You’re strapped in for the hour flight,

when a young woman, all flush and out

of breath, stops at your row, apologizes

with her eyes for making you get up.

You fumble with the seat belt, struggle

with your cane like a shy schoolboy

or a creaky invalid as you rise

to let her slide by. Thirty years ago

when you were young and a whole man,

she’d still be too cool and pretty for you.

If you tried to start a conversation now,

she’d turn your way, nod, be polite

and sweet, maybe pat you on the wrist

as if you were harmless. But the scent

of her hair fills you up and her tight

ass brushes your crotch and you hope

for the start of a hard on as you try

to recall the last time you were this close

to someone so beautifully alive. You both

fit head phones on. Music, the one thing

that hasn’t abandoned you. You daydream

while flying over some wooded expanse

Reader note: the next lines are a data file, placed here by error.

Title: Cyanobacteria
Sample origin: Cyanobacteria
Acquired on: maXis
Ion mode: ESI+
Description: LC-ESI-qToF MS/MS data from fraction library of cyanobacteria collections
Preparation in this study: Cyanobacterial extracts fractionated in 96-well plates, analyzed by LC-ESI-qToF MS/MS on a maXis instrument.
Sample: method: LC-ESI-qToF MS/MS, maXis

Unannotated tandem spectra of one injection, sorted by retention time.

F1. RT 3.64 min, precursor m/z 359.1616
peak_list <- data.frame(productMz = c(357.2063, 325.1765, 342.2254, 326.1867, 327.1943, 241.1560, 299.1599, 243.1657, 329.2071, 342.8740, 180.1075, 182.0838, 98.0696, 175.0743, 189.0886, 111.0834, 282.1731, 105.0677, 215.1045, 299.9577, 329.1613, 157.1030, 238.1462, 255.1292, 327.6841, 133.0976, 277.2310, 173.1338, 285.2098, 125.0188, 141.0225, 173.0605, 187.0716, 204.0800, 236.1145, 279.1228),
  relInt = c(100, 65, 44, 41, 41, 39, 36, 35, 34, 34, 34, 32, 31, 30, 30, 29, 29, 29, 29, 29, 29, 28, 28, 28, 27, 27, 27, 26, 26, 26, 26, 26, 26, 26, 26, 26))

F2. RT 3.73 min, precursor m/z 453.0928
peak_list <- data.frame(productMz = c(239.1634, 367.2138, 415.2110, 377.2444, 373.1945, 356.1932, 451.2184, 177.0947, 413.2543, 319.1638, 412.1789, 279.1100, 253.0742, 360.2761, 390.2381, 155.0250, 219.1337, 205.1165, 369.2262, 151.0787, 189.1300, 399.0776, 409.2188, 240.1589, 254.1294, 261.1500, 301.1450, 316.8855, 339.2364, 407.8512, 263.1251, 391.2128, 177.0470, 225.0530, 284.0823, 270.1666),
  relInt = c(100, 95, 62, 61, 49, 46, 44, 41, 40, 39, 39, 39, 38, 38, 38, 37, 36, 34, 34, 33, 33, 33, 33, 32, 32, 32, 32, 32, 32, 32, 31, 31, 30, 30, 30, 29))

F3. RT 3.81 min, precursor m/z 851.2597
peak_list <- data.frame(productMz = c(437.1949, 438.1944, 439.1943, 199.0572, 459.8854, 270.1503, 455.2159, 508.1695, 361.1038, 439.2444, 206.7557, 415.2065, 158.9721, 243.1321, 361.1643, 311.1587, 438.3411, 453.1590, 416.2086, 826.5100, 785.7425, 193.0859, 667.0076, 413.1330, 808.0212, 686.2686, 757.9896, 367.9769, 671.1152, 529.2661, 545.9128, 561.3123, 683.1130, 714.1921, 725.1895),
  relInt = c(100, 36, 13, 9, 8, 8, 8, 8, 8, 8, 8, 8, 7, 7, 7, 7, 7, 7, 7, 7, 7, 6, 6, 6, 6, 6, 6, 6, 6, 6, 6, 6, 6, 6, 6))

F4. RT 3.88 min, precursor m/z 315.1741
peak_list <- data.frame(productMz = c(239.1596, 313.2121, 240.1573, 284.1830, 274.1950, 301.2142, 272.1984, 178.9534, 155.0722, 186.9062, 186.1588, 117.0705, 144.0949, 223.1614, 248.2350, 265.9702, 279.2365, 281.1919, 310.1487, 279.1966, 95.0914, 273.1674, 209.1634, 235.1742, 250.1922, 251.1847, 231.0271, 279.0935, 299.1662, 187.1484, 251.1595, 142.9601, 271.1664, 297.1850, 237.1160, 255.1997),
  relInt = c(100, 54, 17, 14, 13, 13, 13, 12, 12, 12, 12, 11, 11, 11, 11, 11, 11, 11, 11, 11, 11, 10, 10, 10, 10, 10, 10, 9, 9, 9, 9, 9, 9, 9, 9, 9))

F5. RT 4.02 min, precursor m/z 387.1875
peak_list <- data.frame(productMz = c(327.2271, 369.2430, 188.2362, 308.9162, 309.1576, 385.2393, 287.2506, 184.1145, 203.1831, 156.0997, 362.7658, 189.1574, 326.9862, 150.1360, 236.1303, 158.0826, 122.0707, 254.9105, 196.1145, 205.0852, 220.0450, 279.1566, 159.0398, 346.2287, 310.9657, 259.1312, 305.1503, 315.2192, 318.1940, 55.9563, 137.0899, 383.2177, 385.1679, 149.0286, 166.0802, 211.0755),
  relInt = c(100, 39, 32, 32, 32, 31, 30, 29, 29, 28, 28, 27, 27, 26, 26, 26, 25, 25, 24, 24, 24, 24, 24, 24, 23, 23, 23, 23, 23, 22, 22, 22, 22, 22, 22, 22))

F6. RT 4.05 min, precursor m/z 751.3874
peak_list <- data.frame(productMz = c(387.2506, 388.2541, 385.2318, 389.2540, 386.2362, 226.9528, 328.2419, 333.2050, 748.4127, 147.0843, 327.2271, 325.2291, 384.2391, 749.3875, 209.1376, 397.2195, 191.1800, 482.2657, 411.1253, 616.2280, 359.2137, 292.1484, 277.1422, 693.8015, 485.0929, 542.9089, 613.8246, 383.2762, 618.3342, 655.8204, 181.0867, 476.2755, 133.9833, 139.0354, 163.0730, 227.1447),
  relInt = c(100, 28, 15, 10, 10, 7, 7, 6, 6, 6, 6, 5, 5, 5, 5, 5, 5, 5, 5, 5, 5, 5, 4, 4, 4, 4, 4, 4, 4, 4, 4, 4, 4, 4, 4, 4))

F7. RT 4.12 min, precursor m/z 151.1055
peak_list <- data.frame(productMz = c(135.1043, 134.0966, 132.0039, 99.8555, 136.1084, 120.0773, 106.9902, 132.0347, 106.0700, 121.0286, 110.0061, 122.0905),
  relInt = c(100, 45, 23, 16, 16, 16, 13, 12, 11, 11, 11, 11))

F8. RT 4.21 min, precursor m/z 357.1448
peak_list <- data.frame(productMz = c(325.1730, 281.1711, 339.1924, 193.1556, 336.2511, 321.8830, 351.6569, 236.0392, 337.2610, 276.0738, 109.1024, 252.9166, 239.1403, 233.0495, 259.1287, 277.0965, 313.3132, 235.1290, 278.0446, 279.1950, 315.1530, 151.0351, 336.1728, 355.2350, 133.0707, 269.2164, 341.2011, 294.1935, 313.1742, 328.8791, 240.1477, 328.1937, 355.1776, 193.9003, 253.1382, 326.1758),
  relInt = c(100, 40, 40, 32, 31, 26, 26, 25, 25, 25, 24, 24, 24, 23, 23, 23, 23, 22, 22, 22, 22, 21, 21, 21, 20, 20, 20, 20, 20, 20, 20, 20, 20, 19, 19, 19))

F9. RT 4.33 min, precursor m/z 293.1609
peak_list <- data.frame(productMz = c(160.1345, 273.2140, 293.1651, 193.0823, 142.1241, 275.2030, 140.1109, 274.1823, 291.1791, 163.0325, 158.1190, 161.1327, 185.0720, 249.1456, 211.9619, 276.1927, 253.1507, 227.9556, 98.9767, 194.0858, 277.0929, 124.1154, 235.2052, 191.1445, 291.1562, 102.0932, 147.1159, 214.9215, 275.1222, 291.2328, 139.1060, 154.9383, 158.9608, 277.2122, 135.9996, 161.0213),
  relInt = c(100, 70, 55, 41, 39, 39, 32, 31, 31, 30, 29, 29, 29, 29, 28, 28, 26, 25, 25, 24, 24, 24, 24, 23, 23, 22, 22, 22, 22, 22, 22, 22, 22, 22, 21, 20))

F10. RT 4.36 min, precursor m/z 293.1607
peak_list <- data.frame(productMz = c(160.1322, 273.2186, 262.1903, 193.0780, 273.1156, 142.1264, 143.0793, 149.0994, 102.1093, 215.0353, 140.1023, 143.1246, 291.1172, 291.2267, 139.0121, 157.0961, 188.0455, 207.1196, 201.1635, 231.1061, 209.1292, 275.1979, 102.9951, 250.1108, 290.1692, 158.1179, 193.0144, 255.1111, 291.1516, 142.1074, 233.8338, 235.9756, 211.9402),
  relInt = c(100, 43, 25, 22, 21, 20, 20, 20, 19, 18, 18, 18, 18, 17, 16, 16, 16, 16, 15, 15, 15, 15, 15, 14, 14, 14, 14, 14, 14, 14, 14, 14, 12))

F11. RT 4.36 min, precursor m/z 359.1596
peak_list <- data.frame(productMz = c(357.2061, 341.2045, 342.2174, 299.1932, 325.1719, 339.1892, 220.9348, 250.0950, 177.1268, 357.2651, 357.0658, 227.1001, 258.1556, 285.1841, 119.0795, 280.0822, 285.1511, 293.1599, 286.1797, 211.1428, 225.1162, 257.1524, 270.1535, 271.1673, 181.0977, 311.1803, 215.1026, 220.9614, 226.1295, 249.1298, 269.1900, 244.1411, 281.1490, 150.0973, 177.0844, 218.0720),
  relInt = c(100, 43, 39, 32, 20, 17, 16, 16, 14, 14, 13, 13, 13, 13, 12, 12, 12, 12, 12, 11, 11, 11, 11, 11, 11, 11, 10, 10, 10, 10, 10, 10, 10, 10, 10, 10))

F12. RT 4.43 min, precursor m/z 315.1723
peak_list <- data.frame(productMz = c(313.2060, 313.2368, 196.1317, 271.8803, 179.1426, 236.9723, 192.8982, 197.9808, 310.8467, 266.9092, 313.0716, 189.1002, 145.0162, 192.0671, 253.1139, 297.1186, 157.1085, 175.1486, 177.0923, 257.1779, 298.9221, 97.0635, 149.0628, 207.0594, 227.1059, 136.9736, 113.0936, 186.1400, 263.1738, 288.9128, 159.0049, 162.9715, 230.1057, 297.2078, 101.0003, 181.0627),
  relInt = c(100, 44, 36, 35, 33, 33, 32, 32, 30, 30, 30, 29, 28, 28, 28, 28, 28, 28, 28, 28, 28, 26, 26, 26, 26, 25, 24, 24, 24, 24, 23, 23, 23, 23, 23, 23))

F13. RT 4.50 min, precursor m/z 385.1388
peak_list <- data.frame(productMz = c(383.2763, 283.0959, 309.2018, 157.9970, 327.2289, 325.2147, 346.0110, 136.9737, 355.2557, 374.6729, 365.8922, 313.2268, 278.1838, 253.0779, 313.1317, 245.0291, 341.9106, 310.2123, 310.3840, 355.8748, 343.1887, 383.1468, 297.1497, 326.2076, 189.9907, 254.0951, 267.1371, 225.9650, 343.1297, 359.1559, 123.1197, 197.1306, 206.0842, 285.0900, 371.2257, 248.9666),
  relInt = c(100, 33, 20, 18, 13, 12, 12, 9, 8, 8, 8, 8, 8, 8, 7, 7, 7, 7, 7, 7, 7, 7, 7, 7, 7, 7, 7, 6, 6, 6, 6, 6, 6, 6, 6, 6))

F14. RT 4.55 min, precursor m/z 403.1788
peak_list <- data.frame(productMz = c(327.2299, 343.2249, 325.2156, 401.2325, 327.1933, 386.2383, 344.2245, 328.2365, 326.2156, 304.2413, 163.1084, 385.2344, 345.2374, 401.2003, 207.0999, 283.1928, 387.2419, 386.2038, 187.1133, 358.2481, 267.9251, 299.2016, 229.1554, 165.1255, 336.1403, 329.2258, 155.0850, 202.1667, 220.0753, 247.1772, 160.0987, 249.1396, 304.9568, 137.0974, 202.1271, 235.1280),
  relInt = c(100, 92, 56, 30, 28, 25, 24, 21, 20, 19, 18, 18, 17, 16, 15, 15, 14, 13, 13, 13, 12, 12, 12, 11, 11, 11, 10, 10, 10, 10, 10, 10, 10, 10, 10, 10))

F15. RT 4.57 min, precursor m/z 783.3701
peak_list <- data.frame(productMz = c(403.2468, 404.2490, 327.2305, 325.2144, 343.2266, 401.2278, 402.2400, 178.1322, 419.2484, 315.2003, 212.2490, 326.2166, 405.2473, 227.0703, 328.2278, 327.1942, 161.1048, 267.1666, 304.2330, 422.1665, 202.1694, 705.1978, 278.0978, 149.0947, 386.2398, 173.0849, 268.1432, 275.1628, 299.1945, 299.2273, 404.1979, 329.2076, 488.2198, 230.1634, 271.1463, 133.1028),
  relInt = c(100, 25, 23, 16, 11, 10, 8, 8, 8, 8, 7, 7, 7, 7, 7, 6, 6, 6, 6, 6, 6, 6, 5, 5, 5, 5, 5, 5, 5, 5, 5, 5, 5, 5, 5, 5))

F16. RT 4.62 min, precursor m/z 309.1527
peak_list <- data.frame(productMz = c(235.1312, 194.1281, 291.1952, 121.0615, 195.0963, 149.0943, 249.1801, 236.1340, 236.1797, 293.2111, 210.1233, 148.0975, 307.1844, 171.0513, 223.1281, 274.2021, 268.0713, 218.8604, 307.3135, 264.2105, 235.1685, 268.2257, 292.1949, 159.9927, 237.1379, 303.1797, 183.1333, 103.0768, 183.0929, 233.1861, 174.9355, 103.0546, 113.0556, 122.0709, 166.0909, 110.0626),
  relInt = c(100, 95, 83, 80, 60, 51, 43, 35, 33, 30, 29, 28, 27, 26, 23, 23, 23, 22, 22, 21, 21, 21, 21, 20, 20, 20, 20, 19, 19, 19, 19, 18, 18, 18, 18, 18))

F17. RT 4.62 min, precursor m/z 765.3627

that the same song will whisper secrets

into both of your ears’ and you both

will sing along as it leads you home.

 

 

Tony Anthony ism a life-long resident of New York City. His work has appeared in The Chiron Review, Rattle, The Raleigh Review, New Ohio Review and Nerve Cowboy (2002). My books include One Wish Left (Pavement Saw press 2002 and The Last Lie (NYQ Books/2010). Until The Last Light Leaves (NYQ Books 2015) was a finalist in the 2016 Binghamton University Milt Kessler Poetry Book Award and focuses on my connection to an ex-girlfriend’s autistic son and my 35 years of managing group homes for the mentally challenged in Brooklyn.